Kremlin: Russia prepares for new U.S. ‘radical sanctions’
The Kremlin considers the possibility that the U.S. could impose new sanctions against Russia, said Russian Presidential press secretary Dmitry Peskov at a press briefing.
“We understand that the second part of sanctions will be announced by Washington based on the mechanisms in place,” Peskov said..
Peskov stressed that, although the possible radical sanctions have only been reported by the media, Moscow is still “working out different scenarios on how to better protect the interests of the country, citizens and business.”
Peskov noted that it is necessary to prepare for new sanctions also taking into account the fact that Russia and the United States have different positions on chemical weapons. “There are assumptions that Russia has chemical weapons. But there is no such data and there can be no such data, because Russia destroyed its chemical arsenal a long time ago,” he said.
Putin’s press secretary also said that it is inappropriate to speculate about sanctions on Russian businessmen. “We hope that such crazy statements will remain only on the pages of the media and will not find fertile ground in the American official establishment,” he said.
Earlier, Bloomberg agency, citing sources, reported that the U.S. and Great Britain are discussing the imposition of additional sanctions against Russia for the use of chemical weapons. They can include restrictions against “Russian oligarchs” and such “extreme steps” as sanctions against Russia’s sovereign debt.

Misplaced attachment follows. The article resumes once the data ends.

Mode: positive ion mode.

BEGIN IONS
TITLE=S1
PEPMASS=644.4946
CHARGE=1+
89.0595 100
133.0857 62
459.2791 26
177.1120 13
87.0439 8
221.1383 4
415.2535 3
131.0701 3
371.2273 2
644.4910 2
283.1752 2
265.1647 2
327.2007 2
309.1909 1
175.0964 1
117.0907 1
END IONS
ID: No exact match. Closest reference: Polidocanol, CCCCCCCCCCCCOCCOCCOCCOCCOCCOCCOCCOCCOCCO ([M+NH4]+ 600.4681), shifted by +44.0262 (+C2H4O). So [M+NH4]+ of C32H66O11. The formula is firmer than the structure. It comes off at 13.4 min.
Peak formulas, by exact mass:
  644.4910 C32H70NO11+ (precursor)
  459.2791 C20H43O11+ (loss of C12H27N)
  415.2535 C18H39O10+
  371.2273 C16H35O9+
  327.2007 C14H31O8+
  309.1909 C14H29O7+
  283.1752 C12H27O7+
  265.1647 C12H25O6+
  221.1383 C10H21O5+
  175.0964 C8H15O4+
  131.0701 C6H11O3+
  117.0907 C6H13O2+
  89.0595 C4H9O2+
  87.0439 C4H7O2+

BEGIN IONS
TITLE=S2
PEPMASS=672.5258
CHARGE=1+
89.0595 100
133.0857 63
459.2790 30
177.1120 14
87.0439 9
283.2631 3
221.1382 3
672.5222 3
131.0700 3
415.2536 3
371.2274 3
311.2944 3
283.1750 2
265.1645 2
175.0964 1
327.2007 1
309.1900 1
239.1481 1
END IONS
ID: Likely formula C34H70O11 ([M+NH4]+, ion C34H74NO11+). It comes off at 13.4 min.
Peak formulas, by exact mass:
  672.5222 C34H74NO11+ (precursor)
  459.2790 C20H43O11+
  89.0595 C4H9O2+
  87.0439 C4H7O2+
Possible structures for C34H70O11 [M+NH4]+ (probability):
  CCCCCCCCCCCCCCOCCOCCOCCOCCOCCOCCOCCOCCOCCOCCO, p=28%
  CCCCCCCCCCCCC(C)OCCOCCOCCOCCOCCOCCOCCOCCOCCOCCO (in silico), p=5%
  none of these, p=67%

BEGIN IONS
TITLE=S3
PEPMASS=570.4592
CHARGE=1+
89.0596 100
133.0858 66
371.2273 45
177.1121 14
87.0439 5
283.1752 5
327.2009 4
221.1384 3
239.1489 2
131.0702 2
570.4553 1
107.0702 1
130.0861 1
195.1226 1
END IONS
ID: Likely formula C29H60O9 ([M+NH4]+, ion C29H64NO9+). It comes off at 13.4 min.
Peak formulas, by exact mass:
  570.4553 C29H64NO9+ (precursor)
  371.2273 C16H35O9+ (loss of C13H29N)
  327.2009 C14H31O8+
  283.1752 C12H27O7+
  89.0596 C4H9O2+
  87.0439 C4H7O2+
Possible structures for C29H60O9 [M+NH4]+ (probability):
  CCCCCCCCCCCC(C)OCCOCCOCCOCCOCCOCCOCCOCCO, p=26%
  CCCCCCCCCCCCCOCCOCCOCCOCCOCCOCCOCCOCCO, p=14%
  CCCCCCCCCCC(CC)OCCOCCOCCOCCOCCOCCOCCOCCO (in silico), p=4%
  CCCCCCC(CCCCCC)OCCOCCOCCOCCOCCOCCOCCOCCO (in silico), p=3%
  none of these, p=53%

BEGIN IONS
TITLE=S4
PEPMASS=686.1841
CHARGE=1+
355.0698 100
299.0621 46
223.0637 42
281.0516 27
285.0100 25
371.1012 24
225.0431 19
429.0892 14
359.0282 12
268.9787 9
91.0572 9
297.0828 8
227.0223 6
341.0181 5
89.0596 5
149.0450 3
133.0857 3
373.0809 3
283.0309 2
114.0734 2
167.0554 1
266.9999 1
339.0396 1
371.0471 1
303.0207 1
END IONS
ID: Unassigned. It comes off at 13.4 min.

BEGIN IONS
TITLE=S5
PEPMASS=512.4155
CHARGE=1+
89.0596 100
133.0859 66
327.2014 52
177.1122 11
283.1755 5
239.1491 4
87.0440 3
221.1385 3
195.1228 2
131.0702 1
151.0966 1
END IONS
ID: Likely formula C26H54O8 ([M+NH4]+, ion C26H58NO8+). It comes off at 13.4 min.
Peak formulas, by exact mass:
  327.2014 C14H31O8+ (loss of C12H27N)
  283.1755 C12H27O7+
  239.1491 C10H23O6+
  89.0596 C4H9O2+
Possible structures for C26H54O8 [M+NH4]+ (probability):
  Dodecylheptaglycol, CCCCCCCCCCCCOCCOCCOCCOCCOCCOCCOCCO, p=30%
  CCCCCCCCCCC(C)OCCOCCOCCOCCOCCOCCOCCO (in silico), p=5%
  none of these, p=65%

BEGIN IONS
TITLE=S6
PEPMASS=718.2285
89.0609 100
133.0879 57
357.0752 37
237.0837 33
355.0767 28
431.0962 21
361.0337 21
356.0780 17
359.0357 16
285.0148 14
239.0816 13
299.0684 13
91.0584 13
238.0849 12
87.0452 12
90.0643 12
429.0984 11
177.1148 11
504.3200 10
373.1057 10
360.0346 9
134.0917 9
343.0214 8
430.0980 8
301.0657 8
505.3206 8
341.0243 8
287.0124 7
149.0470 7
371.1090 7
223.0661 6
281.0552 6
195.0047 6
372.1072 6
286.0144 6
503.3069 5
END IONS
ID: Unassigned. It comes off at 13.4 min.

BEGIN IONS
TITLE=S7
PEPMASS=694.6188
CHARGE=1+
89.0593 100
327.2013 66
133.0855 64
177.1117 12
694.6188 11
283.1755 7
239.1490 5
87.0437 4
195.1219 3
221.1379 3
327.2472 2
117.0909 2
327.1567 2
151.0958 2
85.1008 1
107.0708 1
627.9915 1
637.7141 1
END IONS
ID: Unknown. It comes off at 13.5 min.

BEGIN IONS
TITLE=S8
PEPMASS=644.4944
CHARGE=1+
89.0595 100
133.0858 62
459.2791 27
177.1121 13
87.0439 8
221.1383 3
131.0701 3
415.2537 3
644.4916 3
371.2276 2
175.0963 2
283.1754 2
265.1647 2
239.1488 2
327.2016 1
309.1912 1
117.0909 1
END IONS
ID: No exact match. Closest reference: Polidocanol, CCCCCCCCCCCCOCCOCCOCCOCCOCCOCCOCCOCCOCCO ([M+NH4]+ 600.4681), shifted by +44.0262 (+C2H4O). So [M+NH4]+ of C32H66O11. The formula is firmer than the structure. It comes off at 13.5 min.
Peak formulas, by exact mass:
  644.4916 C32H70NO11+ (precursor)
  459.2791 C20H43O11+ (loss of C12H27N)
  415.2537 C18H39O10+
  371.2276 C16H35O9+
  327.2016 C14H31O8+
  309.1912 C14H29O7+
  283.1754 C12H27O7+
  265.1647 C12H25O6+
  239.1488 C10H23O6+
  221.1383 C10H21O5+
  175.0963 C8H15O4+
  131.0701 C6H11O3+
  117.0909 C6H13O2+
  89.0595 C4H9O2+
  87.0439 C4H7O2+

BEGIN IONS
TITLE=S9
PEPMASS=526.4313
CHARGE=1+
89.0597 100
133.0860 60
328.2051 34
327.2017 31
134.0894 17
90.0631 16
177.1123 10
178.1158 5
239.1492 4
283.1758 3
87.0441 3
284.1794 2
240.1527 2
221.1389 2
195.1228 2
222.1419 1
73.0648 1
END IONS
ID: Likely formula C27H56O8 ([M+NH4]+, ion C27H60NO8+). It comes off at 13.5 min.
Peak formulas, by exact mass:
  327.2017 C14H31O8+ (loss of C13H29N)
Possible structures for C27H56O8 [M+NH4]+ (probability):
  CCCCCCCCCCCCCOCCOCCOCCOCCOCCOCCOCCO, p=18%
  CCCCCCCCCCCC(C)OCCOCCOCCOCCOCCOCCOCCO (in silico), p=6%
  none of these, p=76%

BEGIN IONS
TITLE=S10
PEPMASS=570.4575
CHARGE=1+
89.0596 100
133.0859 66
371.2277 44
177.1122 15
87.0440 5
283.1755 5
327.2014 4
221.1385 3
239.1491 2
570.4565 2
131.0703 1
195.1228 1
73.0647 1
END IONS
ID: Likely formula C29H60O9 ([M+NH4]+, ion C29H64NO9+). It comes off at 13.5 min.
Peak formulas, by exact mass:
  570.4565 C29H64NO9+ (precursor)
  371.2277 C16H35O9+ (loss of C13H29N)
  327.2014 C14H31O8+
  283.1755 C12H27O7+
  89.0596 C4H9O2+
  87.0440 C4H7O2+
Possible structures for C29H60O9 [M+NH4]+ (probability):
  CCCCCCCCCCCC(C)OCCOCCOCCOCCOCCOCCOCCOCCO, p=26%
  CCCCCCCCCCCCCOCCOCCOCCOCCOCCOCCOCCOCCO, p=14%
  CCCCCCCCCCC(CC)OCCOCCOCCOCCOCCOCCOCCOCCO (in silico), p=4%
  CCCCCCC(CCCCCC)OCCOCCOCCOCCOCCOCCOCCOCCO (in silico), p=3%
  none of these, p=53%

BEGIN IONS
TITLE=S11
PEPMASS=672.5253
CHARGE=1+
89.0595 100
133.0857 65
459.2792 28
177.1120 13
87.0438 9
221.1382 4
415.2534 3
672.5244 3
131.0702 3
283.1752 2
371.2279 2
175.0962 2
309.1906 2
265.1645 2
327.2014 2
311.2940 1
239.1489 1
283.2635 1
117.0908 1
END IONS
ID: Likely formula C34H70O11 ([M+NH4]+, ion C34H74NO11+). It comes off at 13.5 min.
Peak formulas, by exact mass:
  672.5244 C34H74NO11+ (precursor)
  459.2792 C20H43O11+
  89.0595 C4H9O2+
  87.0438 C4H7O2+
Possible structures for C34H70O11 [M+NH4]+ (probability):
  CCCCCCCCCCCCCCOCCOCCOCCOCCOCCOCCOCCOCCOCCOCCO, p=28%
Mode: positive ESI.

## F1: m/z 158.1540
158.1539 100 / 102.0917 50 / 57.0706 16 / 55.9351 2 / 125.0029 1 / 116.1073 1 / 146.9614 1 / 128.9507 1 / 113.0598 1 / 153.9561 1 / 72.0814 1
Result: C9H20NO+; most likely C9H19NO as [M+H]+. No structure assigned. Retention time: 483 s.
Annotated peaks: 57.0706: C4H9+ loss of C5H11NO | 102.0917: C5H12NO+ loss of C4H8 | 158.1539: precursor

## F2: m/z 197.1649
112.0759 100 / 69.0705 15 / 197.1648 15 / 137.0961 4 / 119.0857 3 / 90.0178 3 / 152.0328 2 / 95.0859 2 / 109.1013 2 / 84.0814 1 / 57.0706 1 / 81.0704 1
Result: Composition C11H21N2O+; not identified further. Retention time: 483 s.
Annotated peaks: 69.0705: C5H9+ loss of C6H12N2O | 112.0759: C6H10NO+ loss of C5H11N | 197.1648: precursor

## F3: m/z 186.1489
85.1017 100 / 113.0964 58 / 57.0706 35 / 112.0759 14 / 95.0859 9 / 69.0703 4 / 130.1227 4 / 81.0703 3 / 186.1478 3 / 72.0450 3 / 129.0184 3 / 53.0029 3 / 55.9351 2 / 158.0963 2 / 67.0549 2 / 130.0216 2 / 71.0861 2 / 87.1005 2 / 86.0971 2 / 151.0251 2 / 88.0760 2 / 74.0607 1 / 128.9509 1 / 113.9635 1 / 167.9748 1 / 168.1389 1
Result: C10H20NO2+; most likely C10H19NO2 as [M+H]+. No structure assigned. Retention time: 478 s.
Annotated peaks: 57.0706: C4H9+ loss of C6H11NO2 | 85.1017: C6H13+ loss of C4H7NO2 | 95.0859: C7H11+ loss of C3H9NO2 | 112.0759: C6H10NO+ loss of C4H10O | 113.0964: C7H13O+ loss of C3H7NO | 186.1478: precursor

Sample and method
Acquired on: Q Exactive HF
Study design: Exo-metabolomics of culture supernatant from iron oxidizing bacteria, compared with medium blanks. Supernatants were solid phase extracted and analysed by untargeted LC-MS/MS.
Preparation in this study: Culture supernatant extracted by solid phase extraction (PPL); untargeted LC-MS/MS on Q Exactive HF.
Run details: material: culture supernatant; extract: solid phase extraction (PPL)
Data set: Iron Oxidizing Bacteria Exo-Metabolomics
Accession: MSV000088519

Bloomberg points out that Russia “continues to obstruct” the investigation into the poisoning of Alexei Navalny. The U.S. intelligence agencies believe that the reason for the hospitalization of the oppositionist was the use of a poisonous substance from the Novichok group. Moscow insists that the use of the poison has not yet been confirmed.
In January, Navalny was detained and arrested after returning from Germany, where he had been treated since August after being poisoned. The Russian Federal Penitentiary Service accused him of violating the terms of probation in the case of Yves Roche and demanded to replace the suspended sentence with a real one. The court granted this petition. The oppositionist was sentenced to two and a half years in a penal colony.
On March 2, the U.S. Department of the Treasury, Department of Commerce and Department of State imposed sanctions against Russian individuals and entities. The first deputy head of the presidential administration Sergey Kirienko, the head of the FSB Alexander Bortnikov, the Prosecutor General Igor Krasnov, the head of the Penitentiary Service Alexander Kalashnikov and others fell under the new restrictions. They are banned from entering the U.S. Their assets, if found in the U.S., will be seized. Measures have also been introduced against the FSB, the State Research Institute of Organic Chemistry and Technology and the scientific institutes of the Defense Ministry of Defense.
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